Appeal from judgment of Court of Common Pleas of Montgomery County, April T., 1970, No. 129, in case of Commonwealth of Pennsylvania v. Anthony Riccardi.
Leon Rosenfield, with him Vincent A. Cirillo and Lewis S. Small, for appellant.
Stewart J. Greenleaf, Assistant District Attorney, with him William T. Nicholas, First Assistant District Attorney, and Milton O. Moss, District Attorney, for Commonwealth, appellee.
Wright, P. J., Watkins, Montgomery, Jacobs, Hoffman, Spaulding, and Cercone, JJ. Opinion by Hoffman, J. Wright, P. J., and Watkins, J., would affirm on the opinion of the court below.
[ 220 Pa. Super. Page 73]
Appellant was tried and found guilty of receiving stolen goods and violating the Drug, Device and Cosmetic Act. Prior to his trial, appellant's application to suppress evidence was dismissed. Appellant's post-trial motions in arrest of judgment and for a new trial were denied. This appeal followed.
Appellant contends that his convictions should be reversed because the physical evidence upon which both convictions were based was obtained as a result of an unconstitutional search and seizure.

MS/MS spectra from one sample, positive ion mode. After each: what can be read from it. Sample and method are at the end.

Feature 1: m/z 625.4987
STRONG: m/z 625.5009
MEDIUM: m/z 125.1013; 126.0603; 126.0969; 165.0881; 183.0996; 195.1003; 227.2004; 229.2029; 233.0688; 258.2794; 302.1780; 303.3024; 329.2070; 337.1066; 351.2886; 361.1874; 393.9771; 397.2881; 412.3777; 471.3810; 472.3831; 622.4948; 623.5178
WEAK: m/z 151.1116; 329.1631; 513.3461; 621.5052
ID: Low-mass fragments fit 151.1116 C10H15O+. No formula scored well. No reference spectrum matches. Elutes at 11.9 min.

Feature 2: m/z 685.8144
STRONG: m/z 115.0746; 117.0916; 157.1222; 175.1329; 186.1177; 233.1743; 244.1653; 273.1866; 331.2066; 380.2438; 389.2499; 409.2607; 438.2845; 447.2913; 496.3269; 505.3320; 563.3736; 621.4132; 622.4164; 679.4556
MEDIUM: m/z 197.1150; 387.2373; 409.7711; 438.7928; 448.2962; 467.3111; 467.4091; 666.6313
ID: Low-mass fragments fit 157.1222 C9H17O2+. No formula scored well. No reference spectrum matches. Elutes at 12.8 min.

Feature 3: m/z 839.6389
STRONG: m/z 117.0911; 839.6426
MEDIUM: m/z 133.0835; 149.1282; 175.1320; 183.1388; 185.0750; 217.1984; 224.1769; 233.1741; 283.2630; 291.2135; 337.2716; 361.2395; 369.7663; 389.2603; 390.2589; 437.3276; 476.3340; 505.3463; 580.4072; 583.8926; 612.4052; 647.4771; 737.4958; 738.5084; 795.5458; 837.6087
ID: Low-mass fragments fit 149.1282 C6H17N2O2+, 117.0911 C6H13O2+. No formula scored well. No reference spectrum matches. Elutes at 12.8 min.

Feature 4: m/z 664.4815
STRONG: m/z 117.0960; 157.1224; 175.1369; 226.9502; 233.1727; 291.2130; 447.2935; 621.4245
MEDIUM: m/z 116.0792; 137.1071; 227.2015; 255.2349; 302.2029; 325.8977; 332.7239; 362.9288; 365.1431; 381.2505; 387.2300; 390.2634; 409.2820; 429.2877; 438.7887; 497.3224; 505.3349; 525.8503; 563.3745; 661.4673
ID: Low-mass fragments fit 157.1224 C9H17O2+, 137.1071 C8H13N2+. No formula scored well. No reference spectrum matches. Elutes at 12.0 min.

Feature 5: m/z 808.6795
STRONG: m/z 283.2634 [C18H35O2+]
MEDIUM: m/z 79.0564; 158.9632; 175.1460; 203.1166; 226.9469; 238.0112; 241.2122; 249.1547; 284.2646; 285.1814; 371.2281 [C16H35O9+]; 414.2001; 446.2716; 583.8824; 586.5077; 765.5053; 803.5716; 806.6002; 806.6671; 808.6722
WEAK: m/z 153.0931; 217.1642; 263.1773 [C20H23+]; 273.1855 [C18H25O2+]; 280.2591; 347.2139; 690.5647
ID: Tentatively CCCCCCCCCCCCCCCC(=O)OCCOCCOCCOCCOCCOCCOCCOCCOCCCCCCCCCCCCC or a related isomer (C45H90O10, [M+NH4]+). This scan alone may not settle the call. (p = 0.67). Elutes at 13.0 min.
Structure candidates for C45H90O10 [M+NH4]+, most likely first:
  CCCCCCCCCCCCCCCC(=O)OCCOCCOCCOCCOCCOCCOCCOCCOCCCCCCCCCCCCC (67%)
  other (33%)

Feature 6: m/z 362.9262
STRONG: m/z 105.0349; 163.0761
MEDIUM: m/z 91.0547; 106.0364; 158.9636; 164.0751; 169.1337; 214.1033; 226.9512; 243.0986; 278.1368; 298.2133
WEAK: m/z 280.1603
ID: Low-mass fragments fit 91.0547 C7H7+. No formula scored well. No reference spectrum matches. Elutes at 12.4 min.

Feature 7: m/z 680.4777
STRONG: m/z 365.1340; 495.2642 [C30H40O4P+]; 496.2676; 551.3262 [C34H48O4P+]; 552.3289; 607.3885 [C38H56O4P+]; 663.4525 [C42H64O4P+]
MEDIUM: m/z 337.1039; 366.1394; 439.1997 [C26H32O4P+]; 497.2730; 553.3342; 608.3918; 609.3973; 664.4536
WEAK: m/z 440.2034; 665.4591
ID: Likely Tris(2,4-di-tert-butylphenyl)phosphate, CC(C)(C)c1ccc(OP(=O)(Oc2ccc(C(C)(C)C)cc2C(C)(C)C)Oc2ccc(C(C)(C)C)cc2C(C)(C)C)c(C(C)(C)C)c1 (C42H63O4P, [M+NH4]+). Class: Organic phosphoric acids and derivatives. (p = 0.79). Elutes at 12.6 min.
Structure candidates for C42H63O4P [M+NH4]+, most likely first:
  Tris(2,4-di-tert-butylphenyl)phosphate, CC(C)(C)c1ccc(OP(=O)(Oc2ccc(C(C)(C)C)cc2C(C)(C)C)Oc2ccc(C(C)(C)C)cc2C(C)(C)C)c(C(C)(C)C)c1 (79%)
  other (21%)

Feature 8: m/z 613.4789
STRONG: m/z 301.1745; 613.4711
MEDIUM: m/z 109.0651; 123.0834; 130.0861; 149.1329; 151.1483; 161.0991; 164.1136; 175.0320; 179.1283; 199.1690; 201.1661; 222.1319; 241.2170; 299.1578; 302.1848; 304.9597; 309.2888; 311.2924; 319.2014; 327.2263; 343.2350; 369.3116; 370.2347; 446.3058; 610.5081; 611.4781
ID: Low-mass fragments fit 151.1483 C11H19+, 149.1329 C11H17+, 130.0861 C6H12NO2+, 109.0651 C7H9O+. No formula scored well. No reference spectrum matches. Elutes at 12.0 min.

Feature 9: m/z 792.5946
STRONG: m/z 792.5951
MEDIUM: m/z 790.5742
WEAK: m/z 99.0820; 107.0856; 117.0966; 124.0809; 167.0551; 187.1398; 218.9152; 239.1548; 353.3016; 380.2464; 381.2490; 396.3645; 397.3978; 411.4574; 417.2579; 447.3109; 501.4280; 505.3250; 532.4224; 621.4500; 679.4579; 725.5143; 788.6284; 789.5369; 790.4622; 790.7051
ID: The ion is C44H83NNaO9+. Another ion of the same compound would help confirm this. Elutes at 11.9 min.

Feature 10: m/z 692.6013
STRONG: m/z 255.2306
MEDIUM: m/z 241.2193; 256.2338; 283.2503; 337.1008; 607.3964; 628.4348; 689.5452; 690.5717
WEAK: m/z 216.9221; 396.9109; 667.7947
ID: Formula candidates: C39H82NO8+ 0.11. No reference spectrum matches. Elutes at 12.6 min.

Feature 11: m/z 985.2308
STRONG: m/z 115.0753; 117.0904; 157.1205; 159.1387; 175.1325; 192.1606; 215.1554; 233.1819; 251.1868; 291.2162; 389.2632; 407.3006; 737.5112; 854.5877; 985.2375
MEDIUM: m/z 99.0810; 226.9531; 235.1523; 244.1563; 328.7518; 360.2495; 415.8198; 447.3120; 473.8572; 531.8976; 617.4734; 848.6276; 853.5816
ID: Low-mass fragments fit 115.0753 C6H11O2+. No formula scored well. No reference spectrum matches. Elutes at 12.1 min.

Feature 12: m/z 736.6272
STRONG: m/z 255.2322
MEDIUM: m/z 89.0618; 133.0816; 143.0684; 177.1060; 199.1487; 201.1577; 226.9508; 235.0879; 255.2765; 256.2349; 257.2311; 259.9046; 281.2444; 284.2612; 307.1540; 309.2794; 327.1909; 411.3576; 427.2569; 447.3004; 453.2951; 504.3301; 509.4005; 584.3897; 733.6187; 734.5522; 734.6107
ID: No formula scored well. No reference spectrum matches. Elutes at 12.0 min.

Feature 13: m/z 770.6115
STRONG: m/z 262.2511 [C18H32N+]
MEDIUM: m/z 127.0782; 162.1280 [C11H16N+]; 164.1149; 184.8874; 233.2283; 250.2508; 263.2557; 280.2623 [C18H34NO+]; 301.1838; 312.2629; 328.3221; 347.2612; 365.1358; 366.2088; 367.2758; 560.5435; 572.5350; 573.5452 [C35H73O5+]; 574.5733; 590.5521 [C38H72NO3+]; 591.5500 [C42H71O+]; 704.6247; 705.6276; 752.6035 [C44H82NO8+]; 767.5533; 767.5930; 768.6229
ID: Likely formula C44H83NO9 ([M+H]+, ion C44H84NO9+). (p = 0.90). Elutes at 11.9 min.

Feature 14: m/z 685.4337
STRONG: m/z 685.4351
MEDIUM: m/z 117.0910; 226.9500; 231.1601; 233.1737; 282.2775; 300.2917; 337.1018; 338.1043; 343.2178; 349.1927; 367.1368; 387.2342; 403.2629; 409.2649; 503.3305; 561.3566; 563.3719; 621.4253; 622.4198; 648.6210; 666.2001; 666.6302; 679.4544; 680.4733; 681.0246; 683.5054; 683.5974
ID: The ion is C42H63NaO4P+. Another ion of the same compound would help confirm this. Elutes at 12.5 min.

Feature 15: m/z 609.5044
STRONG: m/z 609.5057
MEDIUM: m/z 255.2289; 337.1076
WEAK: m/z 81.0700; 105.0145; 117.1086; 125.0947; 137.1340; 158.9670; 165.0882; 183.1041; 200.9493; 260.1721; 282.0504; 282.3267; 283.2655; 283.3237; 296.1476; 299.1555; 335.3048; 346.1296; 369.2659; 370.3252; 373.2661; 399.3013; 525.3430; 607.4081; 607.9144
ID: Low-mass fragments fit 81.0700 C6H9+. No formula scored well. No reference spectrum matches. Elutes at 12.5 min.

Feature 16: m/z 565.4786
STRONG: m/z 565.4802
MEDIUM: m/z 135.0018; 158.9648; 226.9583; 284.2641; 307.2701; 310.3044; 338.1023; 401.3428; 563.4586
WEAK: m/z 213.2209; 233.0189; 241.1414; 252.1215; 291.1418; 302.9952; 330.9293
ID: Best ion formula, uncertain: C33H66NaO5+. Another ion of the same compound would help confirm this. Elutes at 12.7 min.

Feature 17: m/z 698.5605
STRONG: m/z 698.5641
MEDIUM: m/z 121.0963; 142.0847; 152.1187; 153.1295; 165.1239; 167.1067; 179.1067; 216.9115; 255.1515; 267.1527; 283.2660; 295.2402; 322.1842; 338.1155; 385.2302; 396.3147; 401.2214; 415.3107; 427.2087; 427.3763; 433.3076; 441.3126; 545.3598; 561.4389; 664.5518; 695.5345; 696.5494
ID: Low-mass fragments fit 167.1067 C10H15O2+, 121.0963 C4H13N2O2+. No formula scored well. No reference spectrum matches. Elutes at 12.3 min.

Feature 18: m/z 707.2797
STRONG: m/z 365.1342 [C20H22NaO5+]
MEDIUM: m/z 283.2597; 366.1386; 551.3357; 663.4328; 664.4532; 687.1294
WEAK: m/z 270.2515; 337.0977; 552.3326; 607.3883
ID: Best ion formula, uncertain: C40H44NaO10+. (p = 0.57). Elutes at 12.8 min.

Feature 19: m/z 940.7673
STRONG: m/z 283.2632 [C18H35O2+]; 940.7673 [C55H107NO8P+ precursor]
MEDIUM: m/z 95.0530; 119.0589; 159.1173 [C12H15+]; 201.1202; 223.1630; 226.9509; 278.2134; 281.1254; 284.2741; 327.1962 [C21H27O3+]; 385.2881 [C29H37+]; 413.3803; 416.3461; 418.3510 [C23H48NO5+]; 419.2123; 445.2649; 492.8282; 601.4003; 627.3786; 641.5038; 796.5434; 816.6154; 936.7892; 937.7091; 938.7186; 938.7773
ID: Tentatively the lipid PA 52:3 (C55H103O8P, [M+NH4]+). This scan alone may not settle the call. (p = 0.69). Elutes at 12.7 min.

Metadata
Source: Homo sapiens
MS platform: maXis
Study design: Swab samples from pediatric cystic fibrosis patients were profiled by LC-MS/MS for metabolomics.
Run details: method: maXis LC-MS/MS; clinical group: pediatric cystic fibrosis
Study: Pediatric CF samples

The facts found by the lower court are as follows:
About 7:40 p.m., on January 30, 1970, pursuant to a valid search warrant, Detective Hansley and several other officers of the Lansdale Borough Police Department sought to obtain entrance to an apartment leased by appellant's girl friend. The officers enlisted the aid of the apartment building superintendent and arranged themselves on both sides of the apartment door so as
[ 220 Pa. Super. Page 74]
not to be visible to anyone looking through the peephole from within the apartment. The superintendent, tool kit in hand, called out "maintenance man" as he knocked on the door. Appellant partially opened the door. The police, with Hansley in the lead converged from both sides and forced their way through the door. Appellant attempted to close the door as the officers entered, but his resistance was overcome. After the police initiated their forcing of the door, Hansley announced to appellant that they were police armed with a search warrant.
The search revealed allegedly stolen baked goods and several packets of the drug methamphetamine hydrochloride on appellant's person. This evidence was introduced by the Commonwealth at appellant's trial.
It is settled in this Commonwealth that the Fourth Amendment prohibition against unreasonable searches and seizures requires that a police officer give notice of his identity and announce his purpose before forcibly entering upon private premises to conduct a search or make an arrest. Commonwealth v. DeMichel, 442 Pa. 553, 277 A.2d 159 (1971). "The purpose of this announcement rule is that '. . . the dignity and privacy protected by the fourth amendment demand a certain propriety on the part of policemen even after they have been authorized to invade an individual's privacy. Regardless of how great the probable cause to believe a man guilty of a crime, he must be given a reasonable opportunity to surrender his privacy ...